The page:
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sides of euthanasia - «arch Angel JV YES The Supreme...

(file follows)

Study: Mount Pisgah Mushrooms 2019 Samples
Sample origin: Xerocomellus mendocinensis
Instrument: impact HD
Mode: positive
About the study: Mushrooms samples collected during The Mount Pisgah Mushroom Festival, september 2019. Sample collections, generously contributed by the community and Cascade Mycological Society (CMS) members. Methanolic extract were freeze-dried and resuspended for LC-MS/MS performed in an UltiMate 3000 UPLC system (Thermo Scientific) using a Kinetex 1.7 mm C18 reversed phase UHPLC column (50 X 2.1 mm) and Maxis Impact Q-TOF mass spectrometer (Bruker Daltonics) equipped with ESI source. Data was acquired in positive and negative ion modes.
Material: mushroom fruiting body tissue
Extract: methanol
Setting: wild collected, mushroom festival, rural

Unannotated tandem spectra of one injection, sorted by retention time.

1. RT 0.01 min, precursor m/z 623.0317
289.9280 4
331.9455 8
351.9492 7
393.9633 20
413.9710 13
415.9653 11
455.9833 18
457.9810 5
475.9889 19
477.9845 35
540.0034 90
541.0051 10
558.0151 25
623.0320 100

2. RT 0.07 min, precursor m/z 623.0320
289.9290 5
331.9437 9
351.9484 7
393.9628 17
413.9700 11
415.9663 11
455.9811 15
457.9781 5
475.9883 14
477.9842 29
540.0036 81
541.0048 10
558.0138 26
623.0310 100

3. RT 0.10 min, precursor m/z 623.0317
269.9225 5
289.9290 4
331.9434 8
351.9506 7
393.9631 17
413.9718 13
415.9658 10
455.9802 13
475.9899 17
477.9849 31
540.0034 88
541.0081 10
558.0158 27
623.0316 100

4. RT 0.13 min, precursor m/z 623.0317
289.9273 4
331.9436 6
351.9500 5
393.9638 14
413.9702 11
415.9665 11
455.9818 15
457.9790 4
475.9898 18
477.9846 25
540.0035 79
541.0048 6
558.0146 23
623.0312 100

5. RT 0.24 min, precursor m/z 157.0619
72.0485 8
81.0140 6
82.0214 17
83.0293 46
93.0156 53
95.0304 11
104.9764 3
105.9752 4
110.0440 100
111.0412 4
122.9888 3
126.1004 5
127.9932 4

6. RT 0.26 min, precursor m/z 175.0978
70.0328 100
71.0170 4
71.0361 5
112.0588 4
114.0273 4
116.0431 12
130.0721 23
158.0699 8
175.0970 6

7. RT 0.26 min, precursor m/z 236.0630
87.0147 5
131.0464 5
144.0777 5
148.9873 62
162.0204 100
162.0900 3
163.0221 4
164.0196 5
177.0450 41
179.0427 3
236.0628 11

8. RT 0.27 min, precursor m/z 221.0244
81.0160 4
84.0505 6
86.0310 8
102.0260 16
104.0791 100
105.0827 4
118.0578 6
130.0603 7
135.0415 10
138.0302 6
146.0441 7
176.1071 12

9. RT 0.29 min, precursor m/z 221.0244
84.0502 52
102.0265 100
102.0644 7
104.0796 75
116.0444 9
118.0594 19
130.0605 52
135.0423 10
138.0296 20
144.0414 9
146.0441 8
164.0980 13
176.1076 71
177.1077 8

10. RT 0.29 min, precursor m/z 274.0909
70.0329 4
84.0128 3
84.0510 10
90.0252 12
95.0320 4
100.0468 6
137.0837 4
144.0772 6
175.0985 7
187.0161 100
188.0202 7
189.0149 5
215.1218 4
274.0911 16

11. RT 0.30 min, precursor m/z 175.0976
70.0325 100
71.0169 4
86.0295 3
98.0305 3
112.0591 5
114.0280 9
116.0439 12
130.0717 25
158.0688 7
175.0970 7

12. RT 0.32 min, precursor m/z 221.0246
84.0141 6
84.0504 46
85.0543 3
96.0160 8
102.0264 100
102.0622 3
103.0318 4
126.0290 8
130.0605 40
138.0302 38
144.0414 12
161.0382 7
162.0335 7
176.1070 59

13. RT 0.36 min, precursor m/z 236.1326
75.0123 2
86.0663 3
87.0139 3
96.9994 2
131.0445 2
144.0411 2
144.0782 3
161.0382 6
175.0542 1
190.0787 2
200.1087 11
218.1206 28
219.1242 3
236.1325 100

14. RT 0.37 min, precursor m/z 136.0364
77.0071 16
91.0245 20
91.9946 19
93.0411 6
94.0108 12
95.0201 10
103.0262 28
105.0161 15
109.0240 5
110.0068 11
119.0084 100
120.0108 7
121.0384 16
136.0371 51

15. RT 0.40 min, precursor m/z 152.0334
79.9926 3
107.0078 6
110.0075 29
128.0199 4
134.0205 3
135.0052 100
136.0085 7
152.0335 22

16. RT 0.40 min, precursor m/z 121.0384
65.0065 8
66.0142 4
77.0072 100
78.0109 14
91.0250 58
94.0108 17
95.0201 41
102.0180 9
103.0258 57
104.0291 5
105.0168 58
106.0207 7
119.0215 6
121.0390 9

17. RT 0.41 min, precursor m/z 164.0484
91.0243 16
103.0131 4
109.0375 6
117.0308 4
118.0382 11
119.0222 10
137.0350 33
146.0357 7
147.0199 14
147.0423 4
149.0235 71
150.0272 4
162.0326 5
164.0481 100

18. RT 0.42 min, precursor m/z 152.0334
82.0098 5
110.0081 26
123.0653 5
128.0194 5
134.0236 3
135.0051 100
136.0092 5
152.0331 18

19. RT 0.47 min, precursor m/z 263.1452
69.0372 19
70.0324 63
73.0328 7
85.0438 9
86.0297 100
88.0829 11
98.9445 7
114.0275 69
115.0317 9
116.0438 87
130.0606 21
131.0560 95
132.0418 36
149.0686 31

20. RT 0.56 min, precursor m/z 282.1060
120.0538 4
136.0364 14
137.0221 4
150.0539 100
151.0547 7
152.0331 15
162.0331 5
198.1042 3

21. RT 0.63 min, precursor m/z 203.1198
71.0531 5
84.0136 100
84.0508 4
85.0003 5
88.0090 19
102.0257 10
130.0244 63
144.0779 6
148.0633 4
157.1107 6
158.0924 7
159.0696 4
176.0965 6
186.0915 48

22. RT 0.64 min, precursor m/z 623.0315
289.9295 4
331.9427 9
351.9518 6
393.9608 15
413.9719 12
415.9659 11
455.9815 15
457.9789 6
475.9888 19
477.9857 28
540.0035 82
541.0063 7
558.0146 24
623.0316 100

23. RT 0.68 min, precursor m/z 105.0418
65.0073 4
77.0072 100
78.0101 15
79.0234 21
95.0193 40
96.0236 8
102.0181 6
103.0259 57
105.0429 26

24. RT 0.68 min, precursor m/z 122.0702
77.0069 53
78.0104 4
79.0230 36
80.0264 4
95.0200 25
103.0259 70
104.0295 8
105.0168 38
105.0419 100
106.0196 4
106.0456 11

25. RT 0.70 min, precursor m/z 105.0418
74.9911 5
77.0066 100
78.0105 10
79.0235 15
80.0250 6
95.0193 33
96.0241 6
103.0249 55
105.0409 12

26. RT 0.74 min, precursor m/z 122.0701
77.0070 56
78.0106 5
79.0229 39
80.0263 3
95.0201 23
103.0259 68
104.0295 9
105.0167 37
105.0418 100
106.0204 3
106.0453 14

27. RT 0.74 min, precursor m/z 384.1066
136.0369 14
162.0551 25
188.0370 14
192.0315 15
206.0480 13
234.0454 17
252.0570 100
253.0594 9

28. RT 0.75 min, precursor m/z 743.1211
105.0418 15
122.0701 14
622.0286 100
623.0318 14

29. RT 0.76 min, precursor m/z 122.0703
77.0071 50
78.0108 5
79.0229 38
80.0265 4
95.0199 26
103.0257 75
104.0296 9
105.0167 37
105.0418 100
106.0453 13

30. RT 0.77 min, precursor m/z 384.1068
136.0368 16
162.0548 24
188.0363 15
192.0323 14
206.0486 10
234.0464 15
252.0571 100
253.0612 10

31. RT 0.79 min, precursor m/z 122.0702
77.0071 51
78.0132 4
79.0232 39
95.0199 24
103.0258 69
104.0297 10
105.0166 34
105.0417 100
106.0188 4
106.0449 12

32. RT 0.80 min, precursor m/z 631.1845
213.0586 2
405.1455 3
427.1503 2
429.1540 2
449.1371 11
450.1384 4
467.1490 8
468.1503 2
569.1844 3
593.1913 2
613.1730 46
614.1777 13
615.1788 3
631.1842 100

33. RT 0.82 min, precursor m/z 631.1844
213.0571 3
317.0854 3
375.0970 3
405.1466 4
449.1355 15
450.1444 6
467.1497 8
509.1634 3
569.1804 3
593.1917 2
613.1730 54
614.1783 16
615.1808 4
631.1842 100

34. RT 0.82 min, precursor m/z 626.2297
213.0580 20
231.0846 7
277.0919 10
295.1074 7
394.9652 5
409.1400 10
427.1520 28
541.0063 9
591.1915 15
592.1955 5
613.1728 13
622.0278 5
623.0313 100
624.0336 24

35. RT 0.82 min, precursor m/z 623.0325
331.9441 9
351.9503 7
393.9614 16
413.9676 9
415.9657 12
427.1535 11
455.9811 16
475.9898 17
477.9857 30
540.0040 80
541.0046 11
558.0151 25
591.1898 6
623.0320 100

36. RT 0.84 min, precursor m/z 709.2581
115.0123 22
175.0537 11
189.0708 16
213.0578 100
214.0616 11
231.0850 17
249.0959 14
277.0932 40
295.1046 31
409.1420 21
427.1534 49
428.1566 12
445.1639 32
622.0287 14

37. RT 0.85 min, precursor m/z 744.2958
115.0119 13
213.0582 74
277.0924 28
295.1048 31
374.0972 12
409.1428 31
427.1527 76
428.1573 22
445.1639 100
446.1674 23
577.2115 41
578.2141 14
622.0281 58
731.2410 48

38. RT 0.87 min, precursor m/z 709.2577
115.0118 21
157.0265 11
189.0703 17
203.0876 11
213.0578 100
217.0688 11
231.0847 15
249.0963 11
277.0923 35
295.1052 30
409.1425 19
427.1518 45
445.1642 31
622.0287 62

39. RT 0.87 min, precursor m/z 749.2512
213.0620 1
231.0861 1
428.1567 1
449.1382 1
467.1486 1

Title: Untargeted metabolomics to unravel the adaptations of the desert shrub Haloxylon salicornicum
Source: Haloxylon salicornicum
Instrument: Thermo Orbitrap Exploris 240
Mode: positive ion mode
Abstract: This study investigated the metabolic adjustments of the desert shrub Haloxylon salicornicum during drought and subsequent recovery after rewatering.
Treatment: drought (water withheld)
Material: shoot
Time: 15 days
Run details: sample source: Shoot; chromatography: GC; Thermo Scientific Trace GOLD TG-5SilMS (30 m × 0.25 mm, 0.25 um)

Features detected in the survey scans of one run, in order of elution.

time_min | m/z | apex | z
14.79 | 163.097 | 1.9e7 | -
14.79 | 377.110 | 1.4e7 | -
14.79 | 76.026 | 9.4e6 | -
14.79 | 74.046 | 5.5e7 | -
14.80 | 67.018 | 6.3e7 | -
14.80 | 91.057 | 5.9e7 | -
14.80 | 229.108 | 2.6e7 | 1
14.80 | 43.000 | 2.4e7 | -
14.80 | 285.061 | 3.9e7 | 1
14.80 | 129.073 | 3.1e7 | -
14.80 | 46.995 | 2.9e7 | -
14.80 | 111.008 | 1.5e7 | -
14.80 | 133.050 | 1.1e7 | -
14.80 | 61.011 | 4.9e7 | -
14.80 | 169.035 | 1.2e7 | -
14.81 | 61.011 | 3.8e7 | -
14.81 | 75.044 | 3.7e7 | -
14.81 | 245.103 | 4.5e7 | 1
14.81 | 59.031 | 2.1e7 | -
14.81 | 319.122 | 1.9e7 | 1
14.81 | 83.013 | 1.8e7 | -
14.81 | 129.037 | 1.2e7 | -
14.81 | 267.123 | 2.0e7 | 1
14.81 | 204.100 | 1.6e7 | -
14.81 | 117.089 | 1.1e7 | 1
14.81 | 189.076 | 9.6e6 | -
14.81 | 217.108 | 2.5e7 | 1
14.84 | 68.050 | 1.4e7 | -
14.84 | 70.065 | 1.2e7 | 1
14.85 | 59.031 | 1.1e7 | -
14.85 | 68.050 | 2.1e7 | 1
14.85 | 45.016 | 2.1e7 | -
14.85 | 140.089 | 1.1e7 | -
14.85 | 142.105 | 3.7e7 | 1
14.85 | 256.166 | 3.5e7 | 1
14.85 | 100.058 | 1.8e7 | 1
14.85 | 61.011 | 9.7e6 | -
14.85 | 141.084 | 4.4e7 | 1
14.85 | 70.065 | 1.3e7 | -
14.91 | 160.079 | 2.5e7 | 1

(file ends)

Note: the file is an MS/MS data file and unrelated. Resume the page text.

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Unformatted text preview: «arch Angel] JV» YES The Supreme Court and Physician- Assisted Suicide—The Ultimate Right mtmmeondmwmiawafphysicimassmm,mm mmwossuprmmemmarwrwmngmmm Wyomqmmgammmmmm [Idle mmsmrrwwm Dc tsunami mmmraoonxam Fate}; memes Pain «anemone CMWOIMQWW 31'me Cmmmmmmwmmm,mmmmm wm’mdmimafflmflfineirmaflm Wammtlhelpwmd- mammommms. ijeromeEKassirenMD. The US. Supreme Court “fill decide later this year whether to let stand iccisimubymoappmlsoourtspemfitfingdoctonmhelptermmaflyfllpaflmts :ommjt suicide.‘ The Ninth and Second Circuit Courts or Appeals last 5pm; field that state laws In Washington and New York that ban assistance in suicide were unconstitutional as applied to doctors and their dylng patients.2“3 If :he Supreme Court lets the decisions stand, physicians in 12 states, which nclude about half the population at the United States, would be allowed to grovide the means for terminally ill patients to talc: their own lives, and the remaining states would rapidly follow suit. Not sinceRoev. were has a Supreme Court decision been so fateful. The decision will culminate several years of intense national debate. fueled by a number of highly publicized events. Perhaps most important among them is Dnjack Kovorkian’s defiant assistance in some 44 suicides since [990. to the dismay of many In the medical and legal establishments, but with substantial public support, as evidenced by the fact that three iuries refined to convict him even in the face of a Michigan statute enacted for that purpose. Also since 1990, voters In three states have considered ballot [Initiatives that would legalize some form of physician-assisted dying, and in 1994 Oregon became the first state to approve such a measure.‘ (The Oregon law was stayed pending a court challenge.) Several surveys indicate that rough! two thirds of the American public now support physician-assisted suicide, -5 as do more Minimalism “ThesupmmeCotmanaPhyunan-amdmioes—m Lnumaremghc-ne memmormmdaafiuwa Ming. 50—53. Cometghtfllmbyflie .[tepdnlad MassadiusellsMedical Sodcty.AllrIgi‘ttsrer-e mutilation. rssr MardaAngell 83 than half the doctors in the United States,” despite the fact that lrtl'luentlal physicians organizations are opposed. It seems clear that many Americans are now so concerned about the Inability ofa lingering, [ugh-Ledanology death that they are receptive to the idea of doctors“ being allowed to help them die. Inthisedltoriallmllexplain whylbelievetheappealsoourtswereflght and why 1 hope the Supreme Court will uphold thelr decisions I am aware that this is a l'ljghlyooneentlous issue, with good people and su'ongarguments on both sides The American Medical Association (AMI? filed an amicus brief opposing the legalization of physician-assisted suicide, and the Massachusetts MedicaJSociety. whichownsthehumtwasasignatmytoit. But herelspeak fmmysdfinotthelwmoruieMassachusettsMedlcalSodetthelegal aspectsofthecasehayebeenwell discussed elsewhere, to memostcompel- lingly in Ronald vaorkin‘s may in the New York Review arm? I will focus primarily on the medical and ethical aspects. Ibegithhthegenerallyaooeptedprerrflserhatmeot‘themostlrnpon tent ethical principles In medidne ls respect for each patient‘s autonomy, and that when this principle conflicts with others, it should almost always take prev oedence.‘l'hlspremlse lsincorporated lntoourlaws gown-ling medicalpracdce and research, including the requirement of lnfonned consent to any treat- ment in medicine, patients exercise their self-deterrrunadon most dramatically when they ask that life-sustaining treatment be withdrawn, Although others may sometimes consider the request ill-fomded. we are bound to honor it if the patient is mentally competent—that Is, it the patient can understand the nature otthe decision and its consequences. A second starting point is the recognition that death is not fair and is orflen cruel. Some people die quickly. and others die slowly but peaoehrlly. Some find personalor religiousmearungtn theprocess, as wellas an opportu- nity for a final reconciliation with loved ones. But others, especially those with cancer, AIDS, or progressive nemoiogic disorders, may die by inches and in great anguish, despite every effort of their doctors and nurses. Although nearly all pain can be relieved, some cannot, and other symptoms. such as dyspnea, nausea, and weakness. are even more difficult to control. In addition, dying sometimes holds great indignities and existential sorta-mg Patients who hap— pentorequ‘rre some treatment tosustaln theirllves, suchasassisted ventilation or dialysis. can hasten death by having the life-sustaining treatment with- drawn, but those who are not receiving lifeasustaining treatment may desper- ately need help they cannot now get. ' [E the decisions of the appeals courts are upheld, states will not be able to prohibit doctors from helping such patients to die by prescribing a lethal dose of a drug and advising them on its use for suicide State laws baning euthanasia (the adrnlnlstration of a lethal drug by a doctor) and assisted suicide for patients who are not terminally Ill would not be affected. Furthermore, doctors would not be required to assist in suicide; they would simply have that option. Both appeals courts based their decisions on constitutional questions. This is important, because It shifted the focus of the debate from what the majority would approve through the politlcal process, as exemplified by the Oregon ini- tiative, to a matter of flmdamental rights, which are largely immune from the 34 ISSUES ! Should Physicians Befllowedtn Assist!!! Patient Suicide? political process. Indeed. the Ninth Circuit Court drew an explicit analogy between suicide and abortion, saying that both were personal choices pro- tected by the Constitution and that forbidding doctors to amist would in effect nullify these rights. Although states could regulate assisted suicide. as they do abortion, they would notbe permitted toregulateitoutofeidstence. [tlshatdtoquarrelwiththedesiteot‘agreatlyutfierurgdyingpatlehtiot a quicker, more humane dream or to disagree that it may be merciful. to help bringthat about lndtosecircumstances. lovedonesareoiften relievedwhen death finally comes, as are the attending doctors and nurses. As the Second Grudthurtsaid (in thecaseonulllu them), thestate hasnointetestmpro— longing such a llie. Why, then, do so many people oppose legalizing physidan- assisted suicide in these cases? There are a number of arguments against it, somesimngerthanothers. butlbelieve noneofthemcan oflsettheoverriding duties of doctors to relieve sullering and to respect their patients' autonomy. Beiow 1 list several of the more important arguments against physician-assisted suicide and discussle believetheyare in the last analyslsunpersuasive. Astittodsrdcldeisdfirrmofkillfrrg, whichisalwmwmnanmustuimwiqg lifesnsitu'm'rgirectrrieritsimplycllm tiredlsmwindrkeidmurse 'i‘hetearethree melhodsorl‘hasleningflredeathofadfingpafienl: Mflidtawinglile-sustaining treatment, assisting suicide, and euthanasia. The right to stop treatment has been recognized repeatedly since the 19% arse ofKaren aim Quinlan” and wasaffln'riedbythe U5. Supreme Courtinthe 199G t.“.r-u.mrrdecisionu and the us. Congress in its 1990 Patient Self-Determination Act.“ Although the legal underpinning is the right to be free of unwanted bodily invasion, the purpose ethane-13:13 death wasexpiicitly acknowledged. lnoontrast, assistedsuiddemd euthanasia havenotbeenacoeptedieuthanadatsiilegal inallslates, andassisted sudden meg] in most of them. Why the distinctions? Most would say they turn on the doctor's role: whether it is passive or active. When life-Mug treatment is withdraw the doctor’s role is considered passive and the cause of death is the underlying disease, despite the fact that switching off the ventilator of a patient dependent on it looks anything but passive and would be considered homicide it done without the consent of die patient or a proxy. In contrast, euthanasia by the injection of a lethal dnrg is active and directly causes the patients death Assist- his suicide by supplying the necessary drugs is considered somewhere in between, more active than swltdung oil a ventilator but less active than iniect- irig drugs, hence morally and legally more ambiguous. I believe, however, that these distinctions are too doctorcentered and not wifldenilypatient—centered. Weshouldaskourseivesnotso much whetherthe doctor'srcle upasfiveoracdvebutwhedierthepafientsroleispasshieoracfive. From that perspective, the three methods of hastening death line up quite differently. When lilosrmainlng treatment is withdrawn from an incompetent patientattherequestofa proxyorwheneuthanasiatsperformed, thepaiient maybeumerly passive. hideed, eitheractcan beperi'ormedeven ir‘thepadentis unaware of the decision. In sharp contrast, assisted suicide, by definition, cannot occur without the patients knowledge and participation. Thereiore, it YES i' Marcia Angeli 8: must be activevthat is to say, voluntary. That is a crucial distinction, becaus it provides an inherent safeguard against abuse that Is not present with th other two methods of hastening death. if the loaded term ”klli“ is to be user it is not the doctor who kills, but the patient. Primarily because euthanasi can be performed without the patients participation. 1 oppose its legalizatio in this ammo-y. Assisted suicide is riot necrssrrnt All summits! can be relieved ifccre givers or Wskdlfirlmdmrpasriwmh, as illrotruledbydwliaspienmt Ihav no doubt that ii expert palliative care were available to everyone who needed 1- therewouldbefewrequestsforassistedsiuddefwenunderfliebestotdrom stances, however, there will always be a few patients whose suffering stmpl tannctbe adequatelyalleviated. And there will be some whowouid prefer su cide to any other measures available, including thewithclrawal of liie-sustainln heannentordteuseofhmvysedafionSmehtmryeiiortslmuldbemadeb improve palliative care, as Iargued 15 years ago,13 but when those efforts ar unavalilrig and suffering patients desperately long to end their lives. Wdat assisted suicide should be allowed. The argument that permitting it woul. divert us from redoubling our commitment to comfortcu‘easlts these patient topaythepenaltyiorour failings. It isaiso illogical. Goodoomfortcateand th availability of physiclarrassisted sirldde are no more mutually exclusive that good cardiologic care and the availabilityof heart transplantation. Permitting assistedstdcide norrldprirus arr a moral 'sli'ppery superfdldrwglr in ilse. assisted suicide might be acceptable, it would lead inexorably to involution! eufirartoslc. [t is impossible to avoid slippery slopes in medicine (or In an: aspect of life). The issue is how and where to find a purchase. For example we accept the right of proxies to terminate life-sustaining treads-rent, despit the obviouspoteniiai ior abuse, because thereasons for doingsooutweigh th risks. We hope our procedures will safeguard patients. in the case of assistel suicide. its voluntary nature is the best protection against sliding down a slip pery slope, but we also need to ensure that the request is thoughtful and freel- made. Although it is possible that we may someday dodde to legalize voluri tary euthanasia under certain droimstanoes or assisted suicide forpatients whi are not terminally ill, legalizing assisted suicide for the dying does not in itsel make these other decisions inevitable. Interestingly, recent reports from thu Netherlands, where both euthanasia and physician-assisted suicide are permit ted, indicate that fears about a slippery slope there have not been born Out.“'15‘16 Assistodsuiddemdbeadmmflwemmimflymrdsaclallyndnemble. Th. marmaladrfleiymmbemmwa Adimttedly, overburdenet families or oostmnsdousdocwrsmight pressme vulnerable patients toreques suicide, but similarwrongdoing Isat least as likely in the (use cil‘wlthdrawiru life-sustaining tread-neat, sir-roe that decision can be made by proxy. Yet, their is no evidence of widespread abuse. The Ninth Clirwit Court recalled that i wasfearedRoenltbdewoiddleadtocoercionofpooranduneducatedwomer 86 ISSUE 5 r Should Physicians Be Allowed to Assist in Patient Suicide? no request abortions. but that did not. happen. The concern that coercion is more likely in this era of managed care. although understandable, would hold suffering patients hostage to the deficiencies of our health care system. Unfortu- nately, nohuman endeavor is immune to abuses. The question Is not whether a paiedsystemcanbedwisedbutwhetherabusesareflhelytobesuffidmfly raretobeoflsetbydiebenefitsto paflentswhoothervlrisewouldbeoondemned toiacetheendolftheirlives inpron'acted agony. Depend! patients “mid seek physician-assisted suicide miter than help flu- drelr depmtslhri Even in ammonium. «womammmmmpmr— able depression, nor inaudible slrflirl'ng. Patients suffering greatly at the end of life may also be depressed, but the depression does not necessanlyexplain their decision to commit suicide or make it inah'onal. Nor Is it sbnple to diagnose deprtusion In terminally ill patients. Sadness Is to beexpecbed. and some ofthe vegetative symptoms of depression are similar to the symptoms of rennIi-ial ill- mess The succefi of antidepressant treatment in these circumstances Is also not ensued. Although there are anecdotes about patients who diangcd their minds about suicide alter treatment.” we do not have good studies or how often that happens or the relation to an t beam-lent. Dying patients who request assisted suicide and seem depressed should certainly be strongly encouraged to accept psychiatric treatment. but [do not believe that compe- tent patients should be required to accept it as a condition of receiving assis- tance with nitride. 0n the other hand. doctors would not be required to comply with all requests; they would be expected to use their iudgment. just as they do in so many other types oflife-and-cleath decisions in medical practice. Doctorsshoiddmparfidpatein takirlgll'fl. lfdterefs to bemistedstdrideldoctms mlrsrrror be Emailed. Although moot doctors favor permitting assisted suicide under certain (1mm many who favor it believe that doctors should not provide the assistance.“ To them, doctors should be unambiguously com- mitted to Life {although most doctors who hold this view would readily honor a patient: decision to have life-sustaining treatment withdrawn). The AMA. too. seems to obiect to physician-assisted suicide primarily because it violates. the prodession‘s mission. Like others, I find that position too abstract.m The highiot ethical imperative oi docoors should be to provide care in whatever way best serves patients“ interests. in accord with each patient’s wishes. not with a theoretical commitment to preserve life no matter what the cost in suf- fearing.19 if a patient requests help with suicide and the doctor believes the request is appropriate, requiring someone else to provide the assistance would be a form of abandonment. Doctors who are opposed in principle need not assist. but they should make their patients aware of their position early In the relationship so thata patient whochooses toselect another doctor can do so. The greatest harm we can do is to consign a desperate patient to unbearable straining—or force the patient to seek out a stranger like Dr. Kevmidan. Con- trary to the hequent assertion that pemrltting physician-assisted suicide would lead patients to distrust their doctors. i believe distnlst is more likely to arise from uncertainty about whether a doctor will honor a patient's wishes. YES r' Marcia Ansell Physicinmsssldes‘ nitride may occasionally be mounted, but it should renmirr gal. ifdociorsriskplusecuiion, meme!" think Mosheforemisiing Mfirsui 11115 argument wrongly shifts the focus from the patient to the doctor. 111.51 of reflectingthe condition and wishes of patients. assisted suicide would rel the courage and compassion of their doctors Thus. patients with doctors Timothy Quizlii who described in a 1991 Journal article how he helped a pat take her life. would get the help they need and want. but similar pati- wlth less steadfaotdoctorswould not'lhal maltesno sense. People do normed assistance to commit suicide. Wink enough detemlirrafim, can do it chenueiws. This is perhaps the cruelest oi the arguments aga physician-assisted suicide. Many patients at the end of lite are. in fact, physir unable to commit suicide on their own. Others lack the resources to do s has sometimes been suggested that they can simply stop eating and drlnl and kill themselves that way. Although this method has been describe: peaceful under certain conditions.“l no one should count on that The fa- that this argument loaves most patients to their suffering. Some, usually it manage so commit suicide using violent methods. Percy Bridgman, a N: laureate in physics who in 1961 shot himself rather than die of metastatic l cur. said in his suicidenote. ‘It lsnot decent forSociety to makea man do to llimilelf.“'22 My father. who knew nothing of Percy Bridgman. committed sul- under similar circumstancen. He was 8] and had metastatic prostate car The night before he was scheduled to be admitted to the hospital, he shot t self. Lille Bridgman. he thought it might be his last chance. At the time. he notilleactreme pain. norwasheciosetodeath (hlsliieexpoctancywaspn bly longer than six months). But he was suflering nonetheless—horn mr and the side effects of antiemetic' agents, weakness. incontinence, and h: laziness. Was he depressed? He would probably have freely admitted tha- was, but he would have thought it beside the point. in any case. he war lrliensely private man who would have refused psychiatric care. Was he ov concerned with maintaining control at the circumstances of his life and do: Manypeople would sayso. but thatwas the my he was. it isthe job ofrn cinebodealwithpatientsastheyaie. notasvve would likethem lobe. I tell my father's story here because it makes an abstract issue very ( crete. if physidanassisted suicide had been available. I have no doubt father would have chosen it. He was protective of his family. and if he had he had the choice, he would have spared my mother the shock of finding body. He did not tell her what he planned to do, because he knew she wt stop him. I also believe my father would have waited I! physician-assisted (ride had been available. if patients have access to drugs they an take w they choose. they will not feel they must commit suicide early. while they still able to do it on their own. They would probably live longer and oerta more peacefully. and they might not even use the drugs. [mtg before my father‘s death. ] believed that physician-assisted sui ought to be permissible under some circumnances. but his death strengths my ccmiclion that it is simply a part of good medical Merl-ling t1 88 issues if ShmddPhyslcimBenllowedmAsslstinPatIentSulclde? done reluctantly and sadly. as a last resort. but done nonetheless. 'l'here should be safeguards to ensure that the decision is well considered and oonslstcnt. but they should not be so daunting or violative of privacy that they become obsta- cles instead ot‘ protections. in particular. they should be directed not tomrd reviewing the reasons for an automatons decision. but only toward ensuring that the dedslon is indeed autonomous. 1f the Supreme Court upholds the decisions of the appeals oouris. assisted suicide will not be [creed on either patients or doctors. but it will be a choice for those patients who need It and those doctorswiiiingnoheip.lt.om thcotherhand. the Supreme Consumer- turns the lower amuls' decisions, the issue will continue to be grappled with state by state. through the political prooefi. But sooner or iatet. given the need and the uddespread wblic hippest. phyncian-assisted sulcidewill he demanded of a compassionate profession. References l. Greenhmi. Highooust wsayiithedfinghavearighttowlcidehelp. New m‘nmes. October 2. 1996cA1. 2. ...